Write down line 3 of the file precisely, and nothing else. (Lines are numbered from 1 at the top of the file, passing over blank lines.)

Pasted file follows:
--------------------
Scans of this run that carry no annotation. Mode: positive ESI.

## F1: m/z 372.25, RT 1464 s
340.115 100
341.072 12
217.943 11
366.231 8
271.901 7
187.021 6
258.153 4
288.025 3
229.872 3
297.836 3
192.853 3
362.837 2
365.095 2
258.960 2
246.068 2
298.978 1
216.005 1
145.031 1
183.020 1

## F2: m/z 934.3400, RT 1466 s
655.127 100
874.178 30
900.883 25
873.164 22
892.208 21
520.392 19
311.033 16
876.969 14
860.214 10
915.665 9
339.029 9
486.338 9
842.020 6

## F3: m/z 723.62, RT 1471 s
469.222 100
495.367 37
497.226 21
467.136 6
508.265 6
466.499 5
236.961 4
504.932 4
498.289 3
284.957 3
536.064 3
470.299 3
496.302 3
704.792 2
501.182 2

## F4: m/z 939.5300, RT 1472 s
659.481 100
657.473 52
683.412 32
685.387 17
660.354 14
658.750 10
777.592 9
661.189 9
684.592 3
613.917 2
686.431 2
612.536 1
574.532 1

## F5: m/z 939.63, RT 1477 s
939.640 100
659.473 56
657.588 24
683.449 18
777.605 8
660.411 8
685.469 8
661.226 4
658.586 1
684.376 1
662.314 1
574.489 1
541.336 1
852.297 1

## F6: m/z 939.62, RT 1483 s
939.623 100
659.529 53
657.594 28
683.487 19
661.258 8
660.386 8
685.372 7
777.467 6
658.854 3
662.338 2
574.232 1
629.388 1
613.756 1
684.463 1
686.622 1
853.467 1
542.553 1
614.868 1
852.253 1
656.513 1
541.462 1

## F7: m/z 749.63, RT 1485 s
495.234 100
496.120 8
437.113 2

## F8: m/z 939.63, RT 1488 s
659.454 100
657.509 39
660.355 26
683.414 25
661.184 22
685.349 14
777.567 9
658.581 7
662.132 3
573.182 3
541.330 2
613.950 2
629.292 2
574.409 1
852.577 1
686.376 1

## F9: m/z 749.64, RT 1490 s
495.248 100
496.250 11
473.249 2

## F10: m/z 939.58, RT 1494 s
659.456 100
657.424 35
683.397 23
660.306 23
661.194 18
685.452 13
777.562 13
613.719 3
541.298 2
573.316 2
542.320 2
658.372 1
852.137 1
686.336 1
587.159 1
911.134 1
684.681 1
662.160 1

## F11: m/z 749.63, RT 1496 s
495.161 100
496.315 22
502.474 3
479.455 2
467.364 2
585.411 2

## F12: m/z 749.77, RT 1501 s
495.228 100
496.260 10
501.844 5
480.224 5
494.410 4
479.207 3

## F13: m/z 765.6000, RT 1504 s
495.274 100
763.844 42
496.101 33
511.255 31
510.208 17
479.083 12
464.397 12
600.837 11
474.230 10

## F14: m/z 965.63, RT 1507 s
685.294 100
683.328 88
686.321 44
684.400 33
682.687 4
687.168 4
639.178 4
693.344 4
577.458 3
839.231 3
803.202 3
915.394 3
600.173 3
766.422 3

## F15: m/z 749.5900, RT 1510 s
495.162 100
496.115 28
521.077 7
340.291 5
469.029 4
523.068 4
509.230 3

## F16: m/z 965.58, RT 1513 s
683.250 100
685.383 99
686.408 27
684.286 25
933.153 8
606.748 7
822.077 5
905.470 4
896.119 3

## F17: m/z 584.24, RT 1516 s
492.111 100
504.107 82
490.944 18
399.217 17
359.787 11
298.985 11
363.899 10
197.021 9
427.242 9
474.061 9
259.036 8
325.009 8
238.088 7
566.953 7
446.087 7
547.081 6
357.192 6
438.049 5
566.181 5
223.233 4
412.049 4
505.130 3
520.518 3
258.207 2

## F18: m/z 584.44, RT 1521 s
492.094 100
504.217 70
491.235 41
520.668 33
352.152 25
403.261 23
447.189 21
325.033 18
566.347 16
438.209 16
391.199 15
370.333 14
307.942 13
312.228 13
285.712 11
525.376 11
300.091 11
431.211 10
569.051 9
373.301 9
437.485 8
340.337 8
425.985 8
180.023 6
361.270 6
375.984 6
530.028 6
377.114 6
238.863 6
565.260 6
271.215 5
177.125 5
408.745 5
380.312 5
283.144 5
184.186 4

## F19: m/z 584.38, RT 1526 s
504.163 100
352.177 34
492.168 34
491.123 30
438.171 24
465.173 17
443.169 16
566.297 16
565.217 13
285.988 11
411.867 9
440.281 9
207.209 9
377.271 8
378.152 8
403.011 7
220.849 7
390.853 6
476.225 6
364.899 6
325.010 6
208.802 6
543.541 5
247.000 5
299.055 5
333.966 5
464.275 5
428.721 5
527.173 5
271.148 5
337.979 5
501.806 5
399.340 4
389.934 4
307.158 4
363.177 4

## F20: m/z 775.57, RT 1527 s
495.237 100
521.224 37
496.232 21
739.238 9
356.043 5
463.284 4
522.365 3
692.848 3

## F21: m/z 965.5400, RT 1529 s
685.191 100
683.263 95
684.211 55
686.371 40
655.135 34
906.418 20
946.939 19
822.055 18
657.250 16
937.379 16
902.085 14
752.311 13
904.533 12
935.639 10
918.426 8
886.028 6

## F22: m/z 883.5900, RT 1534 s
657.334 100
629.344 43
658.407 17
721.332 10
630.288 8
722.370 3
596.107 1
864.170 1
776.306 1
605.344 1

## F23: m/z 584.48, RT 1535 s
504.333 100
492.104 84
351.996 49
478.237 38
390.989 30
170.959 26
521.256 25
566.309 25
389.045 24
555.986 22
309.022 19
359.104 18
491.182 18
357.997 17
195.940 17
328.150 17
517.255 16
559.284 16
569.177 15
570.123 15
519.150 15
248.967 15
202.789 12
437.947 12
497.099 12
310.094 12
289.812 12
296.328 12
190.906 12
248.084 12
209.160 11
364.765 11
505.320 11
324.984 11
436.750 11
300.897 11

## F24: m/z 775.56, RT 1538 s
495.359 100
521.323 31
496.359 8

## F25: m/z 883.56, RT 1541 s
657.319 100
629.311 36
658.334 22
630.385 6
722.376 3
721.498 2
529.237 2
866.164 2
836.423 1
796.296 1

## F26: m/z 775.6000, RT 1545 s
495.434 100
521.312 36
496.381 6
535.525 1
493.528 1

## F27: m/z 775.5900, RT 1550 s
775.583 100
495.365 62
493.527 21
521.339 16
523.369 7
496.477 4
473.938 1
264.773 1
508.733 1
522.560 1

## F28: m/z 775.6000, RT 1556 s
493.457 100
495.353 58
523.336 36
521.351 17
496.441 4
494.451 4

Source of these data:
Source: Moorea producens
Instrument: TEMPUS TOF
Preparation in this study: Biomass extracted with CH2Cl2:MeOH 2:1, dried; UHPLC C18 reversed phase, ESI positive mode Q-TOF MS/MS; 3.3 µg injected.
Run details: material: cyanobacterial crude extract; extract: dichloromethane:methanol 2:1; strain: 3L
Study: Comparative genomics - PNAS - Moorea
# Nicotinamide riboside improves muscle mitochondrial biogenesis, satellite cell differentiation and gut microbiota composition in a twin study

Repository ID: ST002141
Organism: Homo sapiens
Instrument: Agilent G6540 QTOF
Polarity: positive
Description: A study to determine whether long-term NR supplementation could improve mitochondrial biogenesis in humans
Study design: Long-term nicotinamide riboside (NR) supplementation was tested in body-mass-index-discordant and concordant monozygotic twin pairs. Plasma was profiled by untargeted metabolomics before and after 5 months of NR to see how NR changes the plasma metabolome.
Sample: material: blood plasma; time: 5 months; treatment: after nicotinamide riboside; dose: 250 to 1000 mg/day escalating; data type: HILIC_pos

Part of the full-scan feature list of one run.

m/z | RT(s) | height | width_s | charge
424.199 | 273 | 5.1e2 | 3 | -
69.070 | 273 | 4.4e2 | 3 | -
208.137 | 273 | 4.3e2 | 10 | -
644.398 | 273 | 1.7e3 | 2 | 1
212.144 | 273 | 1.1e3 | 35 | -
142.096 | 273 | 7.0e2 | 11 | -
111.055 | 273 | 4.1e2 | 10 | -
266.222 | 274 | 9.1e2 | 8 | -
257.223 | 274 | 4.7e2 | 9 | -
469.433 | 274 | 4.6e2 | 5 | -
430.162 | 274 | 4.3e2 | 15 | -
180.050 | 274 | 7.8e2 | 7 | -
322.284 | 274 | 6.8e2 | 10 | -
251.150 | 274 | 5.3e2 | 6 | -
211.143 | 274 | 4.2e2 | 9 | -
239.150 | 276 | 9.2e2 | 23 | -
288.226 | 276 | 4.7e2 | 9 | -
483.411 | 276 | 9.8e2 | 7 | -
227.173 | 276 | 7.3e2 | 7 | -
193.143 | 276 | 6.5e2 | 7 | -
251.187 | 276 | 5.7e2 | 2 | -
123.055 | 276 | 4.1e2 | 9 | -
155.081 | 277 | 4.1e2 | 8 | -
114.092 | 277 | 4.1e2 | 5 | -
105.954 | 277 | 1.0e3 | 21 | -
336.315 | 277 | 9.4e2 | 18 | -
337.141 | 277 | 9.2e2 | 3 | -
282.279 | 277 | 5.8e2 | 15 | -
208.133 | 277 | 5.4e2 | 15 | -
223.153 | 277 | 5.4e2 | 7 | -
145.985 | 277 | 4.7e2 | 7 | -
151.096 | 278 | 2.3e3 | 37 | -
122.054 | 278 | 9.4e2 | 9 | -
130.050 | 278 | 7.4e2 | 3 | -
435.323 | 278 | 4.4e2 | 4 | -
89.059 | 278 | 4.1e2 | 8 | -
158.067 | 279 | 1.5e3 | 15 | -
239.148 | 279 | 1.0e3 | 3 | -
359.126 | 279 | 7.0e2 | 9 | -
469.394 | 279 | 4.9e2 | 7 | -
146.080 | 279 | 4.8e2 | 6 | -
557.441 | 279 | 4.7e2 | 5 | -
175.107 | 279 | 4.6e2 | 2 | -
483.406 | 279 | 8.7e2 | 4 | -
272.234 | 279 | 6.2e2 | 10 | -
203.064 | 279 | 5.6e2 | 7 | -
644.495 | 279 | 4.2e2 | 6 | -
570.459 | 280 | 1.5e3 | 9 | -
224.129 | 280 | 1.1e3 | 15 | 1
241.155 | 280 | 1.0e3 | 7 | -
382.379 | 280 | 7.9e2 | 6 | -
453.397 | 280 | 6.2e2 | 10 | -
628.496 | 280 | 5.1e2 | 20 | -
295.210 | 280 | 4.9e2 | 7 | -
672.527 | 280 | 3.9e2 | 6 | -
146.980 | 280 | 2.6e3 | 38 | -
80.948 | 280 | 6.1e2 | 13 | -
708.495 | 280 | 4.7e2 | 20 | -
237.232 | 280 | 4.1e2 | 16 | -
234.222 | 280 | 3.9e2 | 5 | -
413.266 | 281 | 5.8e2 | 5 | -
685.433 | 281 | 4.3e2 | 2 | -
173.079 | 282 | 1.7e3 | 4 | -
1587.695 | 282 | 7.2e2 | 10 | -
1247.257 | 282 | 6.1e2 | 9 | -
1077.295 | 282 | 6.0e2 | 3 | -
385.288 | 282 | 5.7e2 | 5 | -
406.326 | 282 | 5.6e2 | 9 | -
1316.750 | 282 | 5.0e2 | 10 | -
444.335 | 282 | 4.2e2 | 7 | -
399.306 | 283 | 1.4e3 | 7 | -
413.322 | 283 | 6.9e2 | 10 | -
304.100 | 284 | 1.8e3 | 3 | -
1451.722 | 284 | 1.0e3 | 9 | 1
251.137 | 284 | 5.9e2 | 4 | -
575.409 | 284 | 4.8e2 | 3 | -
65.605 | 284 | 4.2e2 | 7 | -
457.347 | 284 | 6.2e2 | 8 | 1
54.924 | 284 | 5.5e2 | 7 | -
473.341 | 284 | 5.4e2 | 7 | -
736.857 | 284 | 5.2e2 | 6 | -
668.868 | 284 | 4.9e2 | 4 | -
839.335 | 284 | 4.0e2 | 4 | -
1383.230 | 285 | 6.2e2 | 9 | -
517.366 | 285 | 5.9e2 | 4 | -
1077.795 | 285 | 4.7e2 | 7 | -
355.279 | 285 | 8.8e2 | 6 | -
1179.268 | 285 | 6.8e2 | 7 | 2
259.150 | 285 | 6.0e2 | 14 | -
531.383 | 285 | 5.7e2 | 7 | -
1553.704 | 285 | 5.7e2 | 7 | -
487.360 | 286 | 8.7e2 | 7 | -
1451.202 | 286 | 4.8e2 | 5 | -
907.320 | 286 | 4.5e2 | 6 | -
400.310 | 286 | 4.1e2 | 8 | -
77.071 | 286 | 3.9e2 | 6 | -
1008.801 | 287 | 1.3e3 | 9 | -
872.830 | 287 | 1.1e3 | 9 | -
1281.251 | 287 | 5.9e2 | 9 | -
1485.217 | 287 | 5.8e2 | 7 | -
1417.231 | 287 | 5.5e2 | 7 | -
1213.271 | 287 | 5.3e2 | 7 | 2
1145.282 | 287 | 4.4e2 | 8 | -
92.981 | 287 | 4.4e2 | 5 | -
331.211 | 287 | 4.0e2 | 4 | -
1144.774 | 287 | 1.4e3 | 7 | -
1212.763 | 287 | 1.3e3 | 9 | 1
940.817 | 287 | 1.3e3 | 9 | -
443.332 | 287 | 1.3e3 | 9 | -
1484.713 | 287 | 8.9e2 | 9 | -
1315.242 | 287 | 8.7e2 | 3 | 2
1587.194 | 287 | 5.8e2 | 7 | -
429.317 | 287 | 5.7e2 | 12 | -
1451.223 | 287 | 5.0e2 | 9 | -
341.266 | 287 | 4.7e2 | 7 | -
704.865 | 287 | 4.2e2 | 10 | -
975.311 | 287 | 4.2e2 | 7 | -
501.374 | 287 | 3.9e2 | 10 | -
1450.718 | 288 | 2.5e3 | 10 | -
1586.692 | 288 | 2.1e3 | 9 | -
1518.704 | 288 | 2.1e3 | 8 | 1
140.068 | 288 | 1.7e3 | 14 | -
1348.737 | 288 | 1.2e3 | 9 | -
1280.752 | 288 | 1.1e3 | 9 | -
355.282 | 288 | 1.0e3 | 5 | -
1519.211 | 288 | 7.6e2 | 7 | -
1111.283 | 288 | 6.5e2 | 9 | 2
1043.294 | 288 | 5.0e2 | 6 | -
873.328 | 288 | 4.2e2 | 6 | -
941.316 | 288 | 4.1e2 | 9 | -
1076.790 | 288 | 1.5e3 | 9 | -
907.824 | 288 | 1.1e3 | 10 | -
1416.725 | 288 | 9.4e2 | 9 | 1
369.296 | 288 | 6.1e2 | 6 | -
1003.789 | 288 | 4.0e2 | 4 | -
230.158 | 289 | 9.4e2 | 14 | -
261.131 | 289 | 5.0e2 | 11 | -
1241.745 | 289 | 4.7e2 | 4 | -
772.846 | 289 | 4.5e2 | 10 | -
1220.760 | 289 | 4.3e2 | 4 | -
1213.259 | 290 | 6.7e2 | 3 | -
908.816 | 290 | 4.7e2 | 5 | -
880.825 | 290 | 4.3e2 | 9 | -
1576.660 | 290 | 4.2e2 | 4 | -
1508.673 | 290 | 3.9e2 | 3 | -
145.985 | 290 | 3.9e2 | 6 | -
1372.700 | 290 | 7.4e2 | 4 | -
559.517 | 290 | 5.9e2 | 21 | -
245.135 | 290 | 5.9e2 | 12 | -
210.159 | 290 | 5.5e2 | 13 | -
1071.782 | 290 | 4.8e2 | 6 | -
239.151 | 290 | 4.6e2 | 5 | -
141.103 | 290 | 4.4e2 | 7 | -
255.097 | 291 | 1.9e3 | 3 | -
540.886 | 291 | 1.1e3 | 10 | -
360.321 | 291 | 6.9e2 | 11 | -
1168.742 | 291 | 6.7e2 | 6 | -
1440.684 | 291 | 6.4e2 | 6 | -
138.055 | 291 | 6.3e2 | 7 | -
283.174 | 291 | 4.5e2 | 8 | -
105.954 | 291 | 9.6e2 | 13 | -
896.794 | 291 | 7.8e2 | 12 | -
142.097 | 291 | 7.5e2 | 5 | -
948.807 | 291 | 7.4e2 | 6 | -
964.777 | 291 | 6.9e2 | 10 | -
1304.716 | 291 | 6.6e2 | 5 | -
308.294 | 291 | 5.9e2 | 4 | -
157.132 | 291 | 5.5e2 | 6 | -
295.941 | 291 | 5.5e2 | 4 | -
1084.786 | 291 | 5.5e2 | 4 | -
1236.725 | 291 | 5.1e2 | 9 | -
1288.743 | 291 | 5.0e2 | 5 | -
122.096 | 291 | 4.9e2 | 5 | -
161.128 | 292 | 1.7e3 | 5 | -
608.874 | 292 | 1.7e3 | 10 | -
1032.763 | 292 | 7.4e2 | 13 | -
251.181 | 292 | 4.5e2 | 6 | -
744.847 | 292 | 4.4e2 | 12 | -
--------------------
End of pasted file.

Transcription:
340.115 100